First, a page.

The most interesting feature of the TRAPPIST-1 system is the planets that are as similar to Earth as possible. They are comparable to our own planets by size and they potentially might cherish life. There are three of them: TRAPPIST-1d, TRAPPIST-1e and TRAPPIST-1f. Each of them is terrestrial in its own way, and scientists have their own questions for each.
TRAPPIST-1d in its parameters resembles Mars, which is located in the place of Venus. The third planet of the red dwarf system orbits around it at a distance of slightly more than 3 million km, and a year there it lasts only 4 Earth days. As with the previous two bodies, the rotation of the planet around its own axis can be synchronized with the orbital motion. In this case, it is always turned to its sun with the same side.
TRAPPIST-1d is a small and fairly light planet. Its radius is 79%, and its mass is 30% of Earth’s. A small mass means that this body cannot have a dense atmosphere, and in itself it is poorer in heavy elements than our planet. It may not have a magnetic field powerful enough to protect against radiation.
Conditions on TRAPPIST-1d are currently the subject of serious controversy. A small red sun can heat the planet to an average temperature of -7°C. It is slightly more than on Earth. But the loss of hydrogen from the atmosphere can greatly dry and heat it. Then the climate would be more Venusian than terrestrial.
At the same time, scientists have serious doubts about the ability of such a light object to hold a heavy atmosphere. In the Solar System, Mars has almost completely lost its gas shell due to its small mass. So, in fact, TRAPPIST-1d may turn out to be similar not only to Earth or Venus, but also to the Red Planet.
The fourth planet of the system orbits at a distance of about 4.3 million km from the star. A year lasts only six Earth days there. But otherwise, this planet resembles our world more than all other celestial bodies in the system.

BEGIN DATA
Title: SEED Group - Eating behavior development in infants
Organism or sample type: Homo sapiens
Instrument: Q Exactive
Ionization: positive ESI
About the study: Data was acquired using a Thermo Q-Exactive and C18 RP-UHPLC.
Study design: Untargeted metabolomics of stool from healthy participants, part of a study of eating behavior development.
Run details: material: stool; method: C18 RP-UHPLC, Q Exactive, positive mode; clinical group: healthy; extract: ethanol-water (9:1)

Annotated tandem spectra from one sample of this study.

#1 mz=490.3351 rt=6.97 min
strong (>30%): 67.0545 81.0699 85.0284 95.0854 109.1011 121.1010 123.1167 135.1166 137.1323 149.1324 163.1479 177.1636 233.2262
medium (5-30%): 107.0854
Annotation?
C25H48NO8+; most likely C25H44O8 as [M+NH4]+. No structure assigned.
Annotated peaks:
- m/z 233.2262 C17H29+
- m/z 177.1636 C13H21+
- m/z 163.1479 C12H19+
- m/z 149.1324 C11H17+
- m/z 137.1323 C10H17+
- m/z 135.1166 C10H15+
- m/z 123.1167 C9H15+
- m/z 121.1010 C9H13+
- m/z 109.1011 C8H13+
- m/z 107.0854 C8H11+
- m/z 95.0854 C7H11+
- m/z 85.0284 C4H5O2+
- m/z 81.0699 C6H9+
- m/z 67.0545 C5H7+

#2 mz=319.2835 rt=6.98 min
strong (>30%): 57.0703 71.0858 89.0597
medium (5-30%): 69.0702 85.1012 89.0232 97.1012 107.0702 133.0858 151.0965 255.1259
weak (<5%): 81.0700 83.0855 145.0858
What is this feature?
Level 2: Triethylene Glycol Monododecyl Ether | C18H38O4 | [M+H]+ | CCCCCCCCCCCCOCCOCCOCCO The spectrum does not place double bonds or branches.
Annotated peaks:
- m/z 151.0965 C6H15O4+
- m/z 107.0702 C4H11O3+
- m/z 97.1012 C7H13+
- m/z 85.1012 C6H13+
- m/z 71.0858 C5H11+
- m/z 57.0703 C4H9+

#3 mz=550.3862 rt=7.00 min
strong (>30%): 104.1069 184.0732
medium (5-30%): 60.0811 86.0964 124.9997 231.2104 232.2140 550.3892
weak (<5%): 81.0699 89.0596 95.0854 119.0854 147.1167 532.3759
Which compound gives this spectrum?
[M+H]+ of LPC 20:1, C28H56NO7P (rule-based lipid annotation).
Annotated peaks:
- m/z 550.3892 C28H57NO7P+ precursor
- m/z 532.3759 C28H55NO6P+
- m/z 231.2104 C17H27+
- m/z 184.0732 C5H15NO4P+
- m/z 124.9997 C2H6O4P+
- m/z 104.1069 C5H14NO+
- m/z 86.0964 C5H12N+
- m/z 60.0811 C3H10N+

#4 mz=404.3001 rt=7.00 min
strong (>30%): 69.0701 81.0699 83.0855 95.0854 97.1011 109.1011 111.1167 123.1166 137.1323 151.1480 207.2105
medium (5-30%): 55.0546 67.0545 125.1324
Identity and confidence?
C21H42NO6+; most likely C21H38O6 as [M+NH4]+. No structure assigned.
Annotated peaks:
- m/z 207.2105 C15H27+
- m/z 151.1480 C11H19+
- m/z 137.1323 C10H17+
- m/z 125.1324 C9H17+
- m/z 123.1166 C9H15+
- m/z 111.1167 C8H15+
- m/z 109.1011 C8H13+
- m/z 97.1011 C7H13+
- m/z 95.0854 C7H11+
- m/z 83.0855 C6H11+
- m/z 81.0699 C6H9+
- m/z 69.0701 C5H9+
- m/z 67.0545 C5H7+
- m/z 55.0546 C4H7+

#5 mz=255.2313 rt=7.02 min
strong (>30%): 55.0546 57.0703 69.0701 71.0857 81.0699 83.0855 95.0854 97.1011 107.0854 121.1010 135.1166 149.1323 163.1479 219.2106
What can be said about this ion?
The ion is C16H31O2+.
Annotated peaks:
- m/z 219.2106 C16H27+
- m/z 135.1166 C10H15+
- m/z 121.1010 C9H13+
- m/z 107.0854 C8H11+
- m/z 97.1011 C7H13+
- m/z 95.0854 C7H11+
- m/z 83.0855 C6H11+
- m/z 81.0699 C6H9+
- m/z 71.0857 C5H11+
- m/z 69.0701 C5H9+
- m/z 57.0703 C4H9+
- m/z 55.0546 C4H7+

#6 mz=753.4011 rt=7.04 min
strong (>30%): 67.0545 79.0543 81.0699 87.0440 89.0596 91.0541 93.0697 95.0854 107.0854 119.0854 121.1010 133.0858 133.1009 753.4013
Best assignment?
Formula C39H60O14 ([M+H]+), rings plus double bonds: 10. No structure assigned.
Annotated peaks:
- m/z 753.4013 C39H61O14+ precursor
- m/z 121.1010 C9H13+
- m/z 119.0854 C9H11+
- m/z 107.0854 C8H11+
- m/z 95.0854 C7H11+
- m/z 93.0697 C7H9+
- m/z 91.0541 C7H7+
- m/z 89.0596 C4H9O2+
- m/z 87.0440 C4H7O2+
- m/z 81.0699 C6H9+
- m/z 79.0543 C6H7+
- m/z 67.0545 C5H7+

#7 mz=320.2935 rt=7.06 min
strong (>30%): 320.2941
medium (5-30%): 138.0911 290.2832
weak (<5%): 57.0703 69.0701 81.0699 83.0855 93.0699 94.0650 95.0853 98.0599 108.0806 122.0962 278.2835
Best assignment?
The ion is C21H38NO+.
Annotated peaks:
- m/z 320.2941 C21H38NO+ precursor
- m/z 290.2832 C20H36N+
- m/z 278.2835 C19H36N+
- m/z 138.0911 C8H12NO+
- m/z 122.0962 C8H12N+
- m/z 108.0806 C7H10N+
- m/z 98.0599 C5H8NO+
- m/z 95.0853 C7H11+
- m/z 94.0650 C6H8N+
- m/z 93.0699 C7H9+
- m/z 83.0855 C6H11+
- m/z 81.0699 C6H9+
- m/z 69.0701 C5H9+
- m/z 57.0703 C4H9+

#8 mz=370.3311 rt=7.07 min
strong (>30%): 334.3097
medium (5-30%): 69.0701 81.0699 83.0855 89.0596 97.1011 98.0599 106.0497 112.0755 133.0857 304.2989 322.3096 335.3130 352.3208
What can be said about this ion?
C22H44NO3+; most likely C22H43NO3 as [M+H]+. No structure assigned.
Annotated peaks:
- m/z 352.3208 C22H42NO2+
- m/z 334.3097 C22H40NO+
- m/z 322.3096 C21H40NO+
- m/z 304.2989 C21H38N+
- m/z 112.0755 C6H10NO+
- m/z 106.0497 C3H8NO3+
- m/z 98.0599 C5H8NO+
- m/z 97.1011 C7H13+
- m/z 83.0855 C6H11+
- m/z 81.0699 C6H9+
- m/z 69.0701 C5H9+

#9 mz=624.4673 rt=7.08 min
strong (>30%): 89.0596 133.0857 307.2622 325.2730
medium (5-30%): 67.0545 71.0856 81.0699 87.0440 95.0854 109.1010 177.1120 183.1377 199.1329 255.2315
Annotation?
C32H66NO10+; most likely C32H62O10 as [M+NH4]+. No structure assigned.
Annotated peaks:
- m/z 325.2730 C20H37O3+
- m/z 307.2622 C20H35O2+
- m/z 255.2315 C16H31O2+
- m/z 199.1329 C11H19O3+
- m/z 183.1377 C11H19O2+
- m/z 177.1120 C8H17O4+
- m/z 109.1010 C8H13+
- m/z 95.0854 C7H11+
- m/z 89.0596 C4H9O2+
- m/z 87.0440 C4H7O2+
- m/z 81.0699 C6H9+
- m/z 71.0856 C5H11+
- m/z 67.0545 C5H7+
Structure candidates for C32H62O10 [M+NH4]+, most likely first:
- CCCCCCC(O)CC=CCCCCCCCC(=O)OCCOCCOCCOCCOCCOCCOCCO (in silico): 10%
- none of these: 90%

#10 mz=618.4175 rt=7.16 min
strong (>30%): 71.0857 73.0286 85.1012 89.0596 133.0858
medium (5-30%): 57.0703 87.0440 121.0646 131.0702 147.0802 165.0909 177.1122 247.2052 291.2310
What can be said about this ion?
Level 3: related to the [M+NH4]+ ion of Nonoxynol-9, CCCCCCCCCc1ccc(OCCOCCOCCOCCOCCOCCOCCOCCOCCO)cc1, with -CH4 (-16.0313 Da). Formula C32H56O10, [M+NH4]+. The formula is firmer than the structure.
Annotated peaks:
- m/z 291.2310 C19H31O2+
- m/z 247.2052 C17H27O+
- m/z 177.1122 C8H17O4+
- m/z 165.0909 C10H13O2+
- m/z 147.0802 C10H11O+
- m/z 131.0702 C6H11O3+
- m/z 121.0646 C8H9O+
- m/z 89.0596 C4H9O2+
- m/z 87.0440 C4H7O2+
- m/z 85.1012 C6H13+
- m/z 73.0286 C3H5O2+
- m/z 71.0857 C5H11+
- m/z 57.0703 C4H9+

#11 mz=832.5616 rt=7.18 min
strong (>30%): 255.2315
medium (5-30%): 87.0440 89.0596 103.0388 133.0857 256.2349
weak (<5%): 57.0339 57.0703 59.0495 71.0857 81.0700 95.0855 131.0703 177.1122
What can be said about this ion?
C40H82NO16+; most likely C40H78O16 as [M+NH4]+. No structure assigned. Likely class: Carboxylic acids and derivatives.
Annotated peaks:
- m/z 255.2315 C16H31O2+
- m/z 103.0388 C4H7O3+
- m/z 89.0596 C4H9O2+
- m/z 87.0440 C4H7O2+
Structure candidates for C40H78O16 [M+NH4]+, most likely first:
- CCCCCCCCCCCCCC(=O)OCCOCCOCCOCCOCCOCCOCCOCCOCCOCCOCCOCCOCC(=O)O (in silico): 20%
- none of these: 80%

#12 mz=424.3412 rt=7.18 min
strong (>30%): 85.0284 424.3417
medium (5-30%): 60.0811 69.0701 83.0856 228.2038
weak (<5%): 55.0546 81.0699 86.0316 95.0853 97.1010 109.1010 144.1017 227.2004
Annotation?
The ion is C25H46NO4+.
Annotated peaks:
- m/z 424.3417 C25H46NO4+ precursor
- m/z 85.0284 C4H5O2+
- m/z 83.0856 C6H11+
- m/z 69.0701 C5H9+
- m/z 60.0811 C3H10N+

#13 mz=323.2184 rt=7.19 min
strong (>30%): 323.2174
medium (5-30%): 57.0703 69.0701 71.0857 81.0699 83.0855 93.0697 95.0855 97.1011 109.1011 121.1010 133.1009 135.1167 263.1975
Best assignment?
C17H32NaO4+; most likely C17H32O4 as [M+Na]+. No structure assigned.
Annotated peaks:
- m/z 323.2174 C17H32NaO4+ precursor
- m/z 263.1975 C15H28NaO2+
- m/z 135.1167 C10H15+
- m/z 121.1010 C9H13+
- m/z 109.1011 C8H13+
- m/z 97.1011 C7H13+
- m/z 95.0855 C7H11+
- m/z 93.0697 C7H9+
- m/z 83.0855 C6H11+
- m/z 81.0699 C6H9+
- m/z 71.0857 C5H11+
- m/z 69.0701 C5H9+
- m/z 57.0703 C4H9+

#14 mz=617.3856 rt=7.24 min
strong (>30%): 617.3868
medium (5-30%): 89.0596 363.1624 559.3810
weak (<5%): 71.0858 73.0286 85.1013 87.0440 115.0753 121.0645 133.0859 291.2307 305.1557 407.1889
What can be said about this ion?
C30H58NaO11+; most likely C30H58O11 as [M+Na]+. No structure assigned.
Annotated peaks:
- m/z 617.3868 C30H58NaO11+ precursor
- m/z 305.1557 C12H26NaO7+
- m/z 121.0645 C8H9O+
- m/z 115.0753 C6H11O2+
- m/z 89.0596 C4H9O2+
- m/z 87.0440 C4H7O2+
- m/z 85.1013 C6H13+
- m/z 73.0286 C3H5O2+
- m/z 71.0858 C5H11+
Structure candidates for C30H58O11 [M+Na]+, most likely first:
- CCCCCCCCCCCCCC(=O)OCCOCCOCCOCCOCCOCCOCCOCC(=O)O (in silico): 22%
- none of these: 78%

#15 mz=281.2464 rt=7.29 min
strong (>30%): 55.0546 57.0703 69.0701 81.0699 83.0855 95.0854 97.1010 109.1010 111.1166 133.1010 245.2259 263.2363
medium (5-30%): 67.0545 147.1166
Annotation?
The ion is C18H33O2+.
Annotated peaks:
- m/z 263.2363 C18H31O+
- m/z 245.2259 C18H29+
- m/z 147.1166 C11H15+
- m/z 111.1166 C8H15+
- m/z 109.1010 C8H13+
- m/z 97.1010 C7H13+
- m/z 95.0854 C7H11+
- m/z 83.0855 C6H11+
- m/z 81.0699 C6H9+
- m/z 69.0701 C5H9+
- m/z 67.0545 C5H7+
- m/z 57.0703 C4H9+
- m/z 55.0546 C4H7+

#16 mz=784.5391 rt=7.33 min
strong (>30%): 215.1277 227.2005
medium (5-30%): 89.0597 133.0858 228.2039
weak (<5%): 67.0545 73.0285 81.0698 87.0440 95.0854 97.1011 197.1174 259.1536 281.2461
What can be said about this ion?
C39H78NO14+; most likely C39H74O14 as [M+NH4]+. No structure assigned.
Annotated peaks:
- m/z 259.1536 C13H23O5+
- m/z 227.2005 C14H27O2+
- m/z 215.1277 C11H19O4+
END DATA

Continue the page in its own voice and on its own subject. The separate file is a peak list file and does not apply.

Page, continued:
The mass of TRAPPIST-1e is 77% of the mass of the Earth, and the radius is 91%. It is not known for sure what albedo its surface has. Based on the mass of the planet, the most of its surface must consist of land rather than being completely covered by ocean.
The central luminary can heat this planet to a temperature of -48 to -16°C. In the former case, its oceans would have to freeze, and in the latter — to remain mostly liquid, albeit cold.
But this estimate is obtained without taking into account the atmosphere of the planet. The fact is that hydrogen leaks and other traces of atmospheric gases have not yet been discovered. So it can be thin, like on Mars, it can be Earth-like, or it can be thick, like on Venus. Or it may be absent altogether.
Because of this, the Earth-likeness of the fourth planet of the TRAPPIST-1 system is quite peculiar. The average assessment of its characteristics really allows for the existence of conditions similar to Earth’s. But it can also be too cold and devoid of atmosphere. Or, on the contrary, it might as well be a “bath” of boiling oceans.
The further confusion in the assessment of conditions on the planet is introduced by its possible tidal locking. TRAPPIST-1e may be facing its star with the same side all the time. In this case, one of its hemispheres will be significantly hotter. If the atmosphere and hydrosphere still exist on this body, then in this case, powerful winds will blow from the day side of the planet to the night side, pregnant with precipitating clouds.
Our conversation about conditions on TRAPPIST-1e should be complemented with gravity, which is 93% of Earth’s. That is, if the planet had favorable climatic conditions, then we would feel at home on it. And only the sun in the sky would be four times larger than usual, but at the same time a little dimmer and redder.
The Waterworld TRAPPIST-1f
Just like its two predecessors, TRAPPIST-1f orbits inside a red dwarf’s “habitable zone.” But despite the fact that its rotation around the central star lasts only 9 days, its orbit lies closer to the outer limit of the region where liquid water can exist.
This body could be similar to Mars, but its radius is about 4% larger than Earth’s, and the mass is only 68% of the mass of our planet. At the same time, the models show that almost a fifth of it must be water. That is, TRAPPIST-1f is an oceanoid whose surface is covered by an ocean hundreds of kilometers deep.
The local sun could only heat the planet to -54°C. But a powerful hydrosphere together with tidal entrainment should lead to water evaporation. As a result, a thick atmosphere would form there. If this is true, then the temperature on the surface may be much higher than the Earth’s.
As in the case of TRAPPIST-1e, scientists have created many models of this world that give different estimates of its habitability. It is expected that the most promising in this regard should be the terminator zone — the frontier between the night and day hemispheres. However, if the atmosphere of the planet is really dense, then the irregularities of the climate can be generally leveled out, and all of it may be viable more or less.